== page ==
How do you feel about winter? Do you look forward to wrapping up warm for bracing walks and then hunkering down in a cosy pub or cafe? Or do you take a “grit your teeth and just get through it” attitude, chomping through mince pies and planning your next holiday in the sun, while singing “I will survive” in the style of Leonard Cohen? Follow these tips and you can feel better than ever during the coldest season.

  •  Prevention is better than cure. In the UK, our winters can sometimes feel like they start in October and carry on until March. It’s a long time if you’re of the “just get through it” mentality. One of the worst parts of winter is the prevalence of cough and cold viruses, which make us feel physically and emotionally under par. Make being healthy a daily habit, rather than planning your “New Year detox” or “beach body blitz” later in the year. To maximise your chances of avoiding seasonal lurgies, build small healthy habits into your daily routine. Eat an extra portion of fruit and veg a day. Drink another glass of water. Take a good multi vitamin supplement. Studies particularly recommend Vitamin C with Zinc to support the immune system too.  If your body is going to get through a series of mulled wine and mince pie evenings, you need to give it a fighting chance. As soon as you feel so much as a sniffle coming on, start taking echinacea tincture or the tablets immediately. Studies show that the sooner you start taking it, the more effective it will be.

 

  • Move! And preferably outside, in the daylight. We naturally tend to exercise less during the winter months, and this, combined with a lack of sunlight, can make us feel sluggish and mess with the body’s biorhythms. Again, this is a habit, but try and take a walk at lunchtime every day (or get off your form of transport on your way to work earlier if lunchtime isn’t good for you). However you carve the time out, make sure you get at least 30 minutes outside activity every day. It will really boost your mood, and keep your vitamin D levels (which become depleted during the winter months) topped up. Due to the fact that we’re nervous of sitting in the sun much anymore due to the prevalence of skin cancer many of us aren’t getting enough exposure and manufacturing Vitamin D for ourselves so top up the reserves in winter when the sun is weaker and it will stand you in good stead.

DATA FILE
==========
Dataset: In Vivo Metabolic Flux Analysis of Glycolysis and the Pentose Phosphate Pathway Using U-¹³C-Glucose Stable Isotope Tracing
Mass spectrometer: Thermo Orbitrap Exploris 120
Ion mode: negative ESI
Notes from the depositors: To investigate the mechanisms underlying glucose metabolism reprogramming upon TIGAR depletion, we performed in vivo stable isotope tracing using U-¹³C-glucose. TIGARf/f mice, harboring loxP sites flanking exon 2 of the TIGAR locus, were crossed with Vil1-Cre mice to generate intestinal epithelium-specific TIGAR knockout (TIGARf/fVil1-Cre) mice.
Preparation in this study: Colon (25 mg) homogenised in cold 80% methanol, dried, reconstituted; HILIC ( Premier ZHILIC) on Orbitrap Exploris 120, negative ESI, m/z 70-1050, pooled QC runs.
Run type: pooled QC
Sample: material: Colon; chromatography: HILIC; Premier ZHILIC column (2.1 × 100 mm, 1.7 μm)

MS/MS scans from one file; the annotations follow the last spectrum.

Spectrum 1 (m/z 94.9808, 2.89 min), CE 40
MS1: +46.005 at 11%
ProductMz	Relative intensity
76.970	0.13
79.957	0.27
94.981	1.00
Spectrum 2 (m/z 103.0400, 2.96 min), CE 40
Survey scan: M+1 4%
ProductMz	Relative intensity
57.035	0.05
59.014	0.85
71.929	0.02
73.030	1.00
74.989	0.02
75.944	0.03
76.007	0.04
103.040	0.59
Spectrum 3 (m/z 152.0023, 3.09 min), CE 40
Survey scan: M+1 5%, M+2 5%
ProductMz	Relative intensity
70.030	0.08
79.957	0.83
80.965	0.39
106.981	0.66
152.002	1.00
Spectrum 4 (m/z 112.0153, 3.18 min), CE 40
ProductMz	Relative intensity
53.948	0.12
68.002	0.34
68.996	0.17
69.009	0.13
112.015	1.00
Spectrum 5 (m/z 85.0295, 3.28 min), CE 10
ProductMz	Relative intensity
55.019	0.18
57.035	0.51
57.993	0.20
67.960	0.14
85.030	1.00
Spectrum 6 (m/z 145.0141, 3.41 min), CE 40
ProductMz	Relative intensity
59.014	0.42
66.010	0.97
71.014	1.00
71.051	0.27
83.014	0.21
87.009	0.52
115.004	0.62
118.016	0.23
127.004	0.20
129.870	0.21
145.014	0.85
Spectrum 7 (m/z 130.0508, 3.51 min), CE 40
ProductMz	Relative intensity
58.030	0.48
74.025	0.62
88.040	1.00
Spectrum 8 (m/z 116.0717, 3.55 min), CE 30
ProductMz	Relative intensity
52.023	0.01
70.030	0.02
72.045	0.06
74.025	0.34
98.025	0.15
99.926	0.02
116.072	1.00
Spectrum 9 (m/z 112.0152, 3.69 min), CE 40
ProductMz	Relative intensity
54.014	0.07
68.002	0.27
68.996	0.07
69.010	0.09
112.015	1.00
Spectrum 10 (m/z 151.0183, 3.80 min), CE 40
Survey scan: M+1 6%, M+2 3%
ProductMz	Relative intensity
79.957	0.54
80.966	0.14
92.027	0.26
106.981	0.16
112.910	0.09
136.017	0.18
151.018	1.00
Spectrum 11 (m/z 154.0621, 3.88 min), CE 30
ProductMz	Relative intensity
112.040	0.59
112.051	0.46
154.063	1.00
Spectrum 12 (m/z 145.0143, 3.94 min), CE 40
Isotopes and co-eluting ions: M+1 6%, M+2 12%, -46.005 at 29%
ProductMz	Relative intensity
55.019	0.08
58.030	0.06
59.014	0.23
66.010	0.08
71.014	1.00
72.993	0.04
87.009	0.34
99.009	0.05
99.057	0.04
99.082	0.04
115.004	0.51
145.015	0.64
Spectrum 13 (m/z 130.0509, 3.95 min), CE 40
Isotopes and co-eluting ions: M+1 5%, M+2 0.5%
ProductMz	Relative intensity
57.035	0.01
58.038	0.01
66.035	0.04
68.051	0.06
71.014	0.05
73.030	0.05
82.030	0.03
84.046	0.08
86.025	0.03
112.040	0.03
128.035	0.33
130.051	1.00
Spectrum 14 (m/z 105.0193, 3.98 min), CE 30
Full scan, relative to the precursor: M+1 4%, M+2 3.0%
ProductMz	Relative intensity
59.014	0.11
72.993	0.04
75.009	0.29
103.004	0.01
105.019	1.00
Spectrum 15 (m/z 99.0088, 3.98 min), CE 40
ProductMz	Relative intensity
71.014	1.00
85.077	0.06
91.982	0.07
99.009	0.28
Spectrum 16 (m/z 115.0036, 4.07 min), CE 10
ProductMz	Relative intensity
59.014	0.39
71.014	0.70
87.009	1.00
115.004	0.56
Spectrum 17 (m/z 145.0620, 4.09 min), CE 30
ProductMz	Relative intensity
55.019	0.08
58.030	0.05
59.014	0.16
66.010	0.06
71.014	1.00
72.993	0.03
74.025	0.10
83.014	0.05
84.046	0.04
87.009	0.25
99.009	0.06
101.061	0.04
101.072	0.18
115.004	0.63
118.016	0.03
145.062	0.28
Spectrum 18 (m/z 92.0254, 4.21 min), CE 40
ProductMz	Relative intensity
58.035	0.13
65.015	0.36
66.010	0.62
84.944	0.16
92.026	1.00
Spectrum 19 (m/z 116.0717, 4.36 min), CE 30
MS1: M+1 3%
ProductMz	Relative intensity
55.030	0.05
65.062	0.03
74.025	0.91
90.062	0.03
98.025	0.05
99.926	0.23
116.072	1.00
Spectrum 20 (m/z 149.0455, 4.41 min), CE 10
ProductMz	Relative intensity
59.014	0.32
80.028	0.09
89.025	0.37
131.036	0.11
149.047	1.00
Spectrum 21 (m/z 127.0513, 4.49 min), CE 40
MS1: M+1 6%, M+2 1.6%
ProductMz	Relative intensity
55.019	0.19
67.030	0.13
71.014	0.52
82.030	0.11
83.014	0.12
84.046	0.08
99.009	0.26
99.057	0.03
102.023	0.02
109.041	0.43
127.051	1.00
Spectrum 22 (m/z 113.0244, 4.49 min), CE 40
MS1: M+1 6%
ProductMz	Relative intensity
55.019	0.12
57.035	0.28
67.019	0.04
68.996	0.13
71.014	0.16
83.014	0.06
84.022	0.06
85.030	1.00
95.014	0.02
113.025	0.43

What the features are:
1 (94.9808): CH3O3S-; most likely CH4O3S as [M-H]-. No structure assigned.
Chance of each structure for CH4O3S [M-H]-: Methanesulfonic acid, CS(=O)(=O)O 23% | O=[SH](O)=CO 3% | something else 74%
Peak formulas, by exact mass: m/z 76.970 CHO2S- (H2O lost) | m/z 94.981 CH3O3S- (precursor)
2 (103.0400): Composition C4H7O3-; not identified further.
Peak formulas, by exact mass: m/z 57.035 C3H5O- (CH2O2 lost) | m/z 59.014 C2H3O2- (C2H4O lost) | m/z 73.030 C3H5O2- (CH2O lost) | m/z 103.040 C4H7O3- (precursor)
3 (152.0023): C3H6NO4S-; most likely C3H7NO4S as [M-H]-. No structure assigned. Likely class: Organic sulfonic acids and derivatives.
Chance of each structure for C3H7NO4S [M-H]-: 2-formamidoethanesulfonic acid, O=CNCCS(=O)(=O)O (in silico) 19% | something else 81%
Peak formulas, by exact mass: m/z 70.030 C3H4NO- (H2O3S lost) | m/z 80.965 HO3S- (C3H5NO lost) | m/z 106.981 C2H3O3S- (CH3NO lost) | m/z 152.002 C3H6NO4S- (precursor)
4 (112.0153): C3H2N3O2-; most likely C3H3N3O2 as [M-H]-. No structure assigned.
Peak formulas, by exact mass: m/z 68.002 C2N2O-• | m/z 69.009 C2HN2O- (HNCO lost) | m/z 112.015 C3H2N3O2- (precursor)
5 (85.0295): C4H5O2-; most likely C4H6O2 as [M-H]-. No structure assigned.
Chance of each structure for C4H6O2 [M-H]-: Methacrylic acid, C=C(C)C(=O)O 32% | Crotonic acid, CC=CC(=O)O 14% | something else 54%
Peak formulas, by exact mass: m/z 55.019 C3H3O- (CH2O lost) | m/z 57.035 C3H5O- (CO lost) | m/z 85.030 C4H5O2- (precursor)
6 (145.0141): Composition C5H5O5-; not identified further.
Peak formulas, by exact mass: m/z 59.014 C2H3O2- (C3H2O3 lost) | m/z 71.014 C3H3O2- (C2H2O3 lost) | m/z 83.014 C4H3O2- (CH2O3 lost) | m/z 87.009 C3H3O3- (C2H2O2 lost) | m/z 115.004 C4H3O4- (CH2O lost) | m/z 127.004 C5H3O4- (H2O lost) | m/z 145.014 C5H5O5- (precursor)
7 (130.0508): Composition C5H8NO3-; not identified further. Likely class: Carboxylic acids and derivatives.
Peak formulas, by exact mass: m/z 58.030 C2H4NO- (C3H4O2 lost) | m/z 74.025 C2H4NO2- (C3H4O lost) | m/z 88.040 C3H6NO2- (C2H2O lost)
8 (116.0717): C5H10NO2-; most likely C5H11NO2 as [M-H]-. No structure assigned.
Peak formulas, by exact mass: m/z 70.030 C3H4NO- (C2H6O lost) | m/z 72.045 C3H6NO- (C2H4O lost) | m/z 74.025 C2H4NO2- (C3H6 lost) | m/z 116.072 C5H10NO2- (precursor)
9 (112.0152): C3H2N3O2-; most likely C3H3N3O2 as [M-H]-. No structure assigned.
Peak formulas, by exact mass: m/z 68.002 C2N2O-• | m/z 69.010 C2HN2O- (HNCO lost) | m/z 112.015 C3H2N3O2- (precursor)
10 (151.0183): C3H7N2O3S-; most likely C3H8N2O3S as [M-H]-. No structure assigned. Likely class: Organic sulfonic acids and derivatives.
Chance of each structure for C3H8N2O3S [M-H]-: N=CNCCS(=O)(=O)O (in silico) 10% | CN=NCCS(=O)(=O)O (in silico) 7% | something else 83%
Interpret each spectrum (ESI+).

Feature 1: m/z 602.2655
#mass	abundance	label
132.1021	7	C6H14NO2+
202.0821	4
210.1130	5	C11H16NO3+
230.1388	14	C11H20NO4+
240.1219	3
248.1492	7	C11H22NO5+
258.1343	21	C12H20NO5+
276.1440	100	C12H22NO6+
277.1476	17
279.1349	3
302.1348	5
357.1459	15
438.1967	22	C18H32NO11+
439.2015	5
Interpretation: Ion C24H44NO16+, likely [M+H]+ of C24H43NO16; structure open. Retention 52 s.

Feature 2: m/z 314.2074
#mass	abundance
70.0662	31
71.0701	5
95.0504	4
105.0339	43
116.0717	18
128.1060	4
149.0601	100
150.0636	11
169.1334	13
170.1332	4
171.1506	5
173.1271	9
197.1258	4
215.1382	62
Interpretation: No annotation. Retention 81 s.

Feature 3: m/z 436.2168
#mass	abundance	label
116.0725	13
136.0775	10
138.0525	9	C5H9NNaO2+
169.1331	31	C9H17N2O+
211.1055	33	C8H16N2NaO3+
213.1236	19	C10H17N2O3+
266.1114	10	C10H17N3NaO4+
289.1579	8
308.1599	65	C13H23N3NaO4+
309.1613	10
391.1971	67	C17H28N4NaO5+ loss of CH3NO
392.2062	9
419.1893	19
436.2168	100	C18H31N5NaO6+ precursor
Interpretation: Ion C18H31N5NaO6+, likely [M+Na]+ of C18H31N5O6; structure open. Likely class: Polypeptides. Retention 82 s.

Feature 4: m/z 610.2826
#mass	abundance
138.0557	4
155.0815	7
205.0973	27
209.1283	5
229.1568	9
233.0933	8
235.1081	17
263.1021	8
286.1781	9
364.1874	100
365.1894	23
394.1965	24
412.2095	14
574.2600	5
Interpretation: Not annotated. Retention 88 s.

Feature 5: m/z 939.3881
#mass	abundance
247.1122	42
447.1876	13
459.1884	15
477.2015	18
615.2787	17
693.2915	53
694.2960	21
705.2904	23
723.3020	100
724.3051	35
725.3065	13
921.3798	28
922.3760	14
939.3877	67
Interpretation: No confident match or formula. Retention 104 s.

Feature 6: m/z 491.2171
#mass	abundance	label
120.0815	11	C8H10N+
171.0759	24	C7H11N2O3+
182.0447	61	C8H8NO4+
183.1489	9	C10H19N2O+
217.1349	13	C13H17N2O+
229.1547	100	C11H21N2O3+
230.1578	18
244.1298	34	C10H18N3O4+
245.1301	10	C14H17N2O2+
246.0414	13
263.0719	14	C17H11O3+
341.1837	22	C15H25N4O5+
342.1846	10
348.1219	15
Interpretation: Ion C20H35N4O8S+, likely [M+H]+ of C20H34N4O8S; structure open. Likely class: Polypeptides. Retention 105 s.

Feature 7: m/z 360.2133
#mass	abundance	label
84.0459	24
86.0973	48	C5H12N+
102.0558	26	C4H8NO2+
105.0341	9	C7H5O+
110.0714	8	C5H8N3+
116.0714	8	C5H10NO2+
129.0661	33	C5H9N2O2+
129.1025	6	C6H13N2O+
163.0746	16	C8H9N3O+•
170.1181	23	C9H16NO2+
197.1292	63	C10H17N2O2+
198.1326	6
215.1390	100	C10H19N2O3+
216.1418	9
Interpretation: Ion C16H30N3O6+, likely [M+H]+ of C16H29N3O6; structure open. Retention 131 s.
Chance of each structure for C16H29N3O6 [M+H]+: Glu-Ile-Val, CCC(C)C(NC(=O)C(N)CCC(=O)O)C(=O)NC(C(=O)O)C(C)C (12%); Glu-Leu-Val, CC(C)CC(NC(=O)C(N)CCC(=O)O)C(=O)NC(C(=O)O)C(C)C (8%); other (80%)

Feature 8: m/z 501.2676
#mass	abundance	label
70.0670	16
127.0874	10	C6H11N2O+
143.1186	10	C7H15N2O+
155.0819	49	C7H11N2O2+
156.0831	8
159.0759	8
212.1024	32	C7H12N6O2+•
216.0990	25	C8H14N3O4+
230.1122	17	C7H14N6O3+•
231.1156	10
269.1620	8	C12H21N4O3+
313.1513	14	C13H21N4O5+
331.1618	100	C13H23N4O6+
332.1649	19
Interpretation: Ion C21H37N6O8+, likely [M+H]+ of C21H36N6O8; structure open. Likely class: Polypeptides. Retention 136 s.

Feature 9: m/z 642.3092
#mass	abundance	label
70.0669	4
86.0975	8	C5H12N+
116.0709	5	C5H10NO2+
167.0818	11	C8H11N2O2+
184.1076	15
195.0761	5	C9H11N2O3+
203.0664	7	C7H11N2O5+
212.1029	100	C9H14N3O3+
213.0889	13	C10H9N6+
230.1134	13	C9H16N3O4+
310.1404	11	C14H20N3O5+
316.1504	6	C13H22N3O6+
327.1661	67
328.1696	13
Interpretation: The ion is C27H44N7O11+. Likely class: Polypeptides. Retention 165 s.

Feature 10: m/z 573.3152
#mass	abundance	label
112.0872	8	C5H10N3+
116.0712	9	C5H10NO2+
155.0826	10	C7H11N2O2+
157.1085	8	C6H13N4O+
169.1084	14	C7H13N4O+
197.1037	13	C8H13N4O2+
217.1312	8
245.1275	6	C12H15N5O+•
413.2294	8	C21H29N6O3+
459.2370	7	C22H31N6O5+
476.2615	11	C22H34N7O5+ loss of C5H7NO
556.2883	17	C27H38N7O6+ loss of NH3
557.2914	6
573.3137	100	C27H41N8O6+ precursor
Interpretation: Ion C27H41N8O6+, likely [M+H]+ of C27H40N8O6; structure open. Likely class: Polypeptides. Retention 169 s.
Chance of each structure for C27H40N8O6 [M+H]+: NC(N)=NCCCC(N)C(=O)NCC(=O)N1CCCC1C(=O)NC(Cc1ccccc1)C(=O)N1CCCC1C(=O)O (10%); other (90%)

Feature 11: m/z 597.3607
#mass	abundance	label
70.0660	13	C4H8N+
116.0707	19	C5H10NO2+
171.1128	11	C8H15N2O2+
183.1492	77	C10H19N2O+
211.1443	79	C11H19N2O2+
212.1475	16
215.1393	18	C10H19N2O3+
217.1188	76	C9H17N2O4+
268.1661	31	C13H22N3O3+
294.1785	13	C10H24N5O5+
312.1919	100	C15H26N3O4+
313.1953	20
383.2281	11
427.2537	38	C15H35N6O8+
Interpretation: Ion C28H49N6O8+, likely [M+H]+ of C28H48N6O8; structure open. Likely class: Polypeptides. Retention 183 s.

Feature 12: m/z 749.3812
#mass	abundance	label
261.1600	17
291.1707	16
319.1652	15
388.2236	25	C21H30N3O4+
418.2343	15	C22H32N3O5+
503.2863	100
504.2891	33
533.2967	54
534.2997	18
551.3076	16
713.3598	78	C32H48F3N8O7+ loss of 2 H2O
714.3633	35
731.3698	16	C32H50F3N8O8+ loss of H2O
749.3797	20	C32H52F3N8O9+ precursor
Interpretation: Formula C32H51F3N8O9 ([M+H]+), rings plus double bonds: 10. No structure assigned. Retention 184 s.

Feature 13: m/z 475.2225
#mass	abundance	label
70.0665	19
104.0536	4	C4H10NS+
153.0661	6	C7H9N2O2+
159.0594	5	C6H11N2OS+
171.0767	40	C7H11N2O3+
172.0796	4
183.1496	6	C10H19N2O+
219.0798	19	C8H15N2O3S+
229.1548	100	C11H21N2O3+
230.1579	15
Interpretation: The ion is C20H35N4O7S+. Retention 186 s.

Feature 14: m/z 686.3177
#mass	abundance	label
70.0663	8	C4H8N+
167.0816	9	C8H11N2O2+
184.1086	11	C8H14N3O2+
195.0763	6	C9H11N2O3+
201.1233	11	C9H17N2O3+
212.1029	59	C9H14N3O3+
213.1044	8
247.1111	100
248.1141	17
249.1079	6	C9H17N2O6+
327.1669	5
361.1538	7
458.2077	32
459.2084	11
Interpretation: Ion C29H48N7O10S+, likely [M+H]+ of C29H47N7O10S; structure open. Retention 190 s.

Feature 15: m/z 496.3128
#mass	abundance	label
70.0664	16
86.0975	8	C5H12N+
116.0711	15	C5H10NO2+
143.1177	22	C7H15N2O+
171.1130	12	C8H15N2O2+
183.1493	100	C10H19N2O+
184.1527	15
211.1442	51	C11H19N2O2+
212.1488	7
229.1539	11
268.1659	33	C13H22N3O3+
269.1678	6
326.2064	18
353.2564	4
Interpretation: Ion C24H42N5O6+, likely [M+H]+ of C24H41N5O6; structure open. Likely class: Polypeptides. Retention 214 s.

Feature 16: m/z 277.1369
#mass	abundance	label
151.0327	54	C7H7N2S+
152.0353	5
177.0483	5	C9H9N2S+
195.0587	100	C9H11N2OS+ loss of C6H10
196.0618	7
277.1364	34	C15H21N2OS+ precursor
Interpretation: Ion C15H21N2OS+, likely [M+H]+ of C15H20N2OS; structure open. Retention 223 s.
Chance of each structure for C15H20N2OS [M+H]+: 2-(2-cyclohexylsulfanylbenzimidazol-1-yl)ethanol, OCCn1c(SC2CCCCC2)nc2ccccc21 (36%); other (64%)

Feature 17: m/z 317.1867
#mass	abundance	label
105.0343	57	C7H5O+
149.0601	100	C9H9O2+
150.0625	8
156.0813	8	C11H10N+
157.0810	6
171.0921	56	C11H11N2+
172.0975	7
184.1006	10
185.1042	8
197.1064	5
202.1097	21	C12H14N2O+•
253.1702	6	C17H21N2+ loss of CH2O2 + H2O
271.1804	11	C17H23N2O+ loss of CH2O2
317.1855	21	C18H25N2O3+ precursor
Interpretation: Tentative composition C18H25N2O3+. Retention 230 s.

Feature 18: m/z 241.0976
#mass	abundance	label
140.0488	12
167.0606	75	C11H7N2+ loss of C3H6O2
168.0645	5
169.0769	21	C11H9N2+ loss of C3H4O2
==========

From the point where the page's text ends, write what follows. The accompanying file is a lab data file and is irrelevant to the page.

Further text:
• Mood: If you often feel low during the winter months despite eating well and keeping active, you may be experiencing Seasonal Affective Disorder (SAD) or even a mild version of it which affects your sleep patterns and can make you feel sluggish.  This website www.sad.org.uk  has some great tips and advice as does this article written by Alisa Nestmaven who is a yogi and health enthusiast. You can read her article here:  https://www.nestmaven.com/sleep/seasonal-affective-disorder/ She also mentions the use of a light box and how that can hel. I purchased mine from www.lumie.com which really makes a difference to me. 

 

  • Put Christmas in its place. Whatever the High St retailers might like us to think, Christmas only lasts for a couple of weeks, but it can sometimes feel as though it takes over the whole season. Whether you love or hate the festivities, try and keep a sense of perspective. No wonder it can feel like winter is dragging, if you associate the whole season with Christmas. Become hyper aware of what’s going on around you. Really notice the evolving landscape and wildlife. The season of winter is there for a reason – without it there would be no spring or summer. Enjoy the process.
  • Learn some stress reduction techniques. There are lots of stressful peaks during this time – the run-up to Christmas, spending time with people you might not normally choose to, dealing with your financial situation in January if you’ve overspent in December, going back to work after time off, etc, etc. When your nerves are frayed, you need to pull something out of the bag that can instantly calm you. Try the “three minute breathing space” technique that will help you feel more grounded and at peace. Here is a good description from the Mindfulness in Action website: www.mindfulnessinaction.co.uk/2013/05/22/take-a-breathing-space.  It can help to practice this regularly, so when you’re tempted to clobber your Aunt Muriel over the head for yet another insensitive remark, you can easily slip into a calmer zone.
  • Pace yourself. Winter is often a social time of year, with Christmas and New Year the apex of excess in terms of drinking and eating for many people. With this in mind, don’t feel obliged to accept every invite to every gathering. If you are in the mood and feel like going, then have a great time. But if you’re in two minds and are already burning the candle at both ends, you can give yourself permission to say no. Cherry pick the occasions you genuinely feel inclined to attend and graciously decline the others. You don’t want to end up feeling resentful during what should be a joyful occasion. You can always plan get-togethers for January when you need a mood boost.
  • And on that subject, plan something to look forward to in January and February. Once Christmas and New Year are over, you can end up feeling a bit deflated. Try and book in regular treats to raise your mood. Make a date with a friend, join a book club, download a Couch to 5K app or enrol on an evening course and learn something new. Maybe even a Spa day which will invigorate you. Make it something that you can enjoy now. There’s no harm in scouring the holiday catalogues for a break in the sun, but if your plans are too far off you’ll get dispirited. Enjoying winter is about finding things to love about the every day, rather than wishing away a third of the year.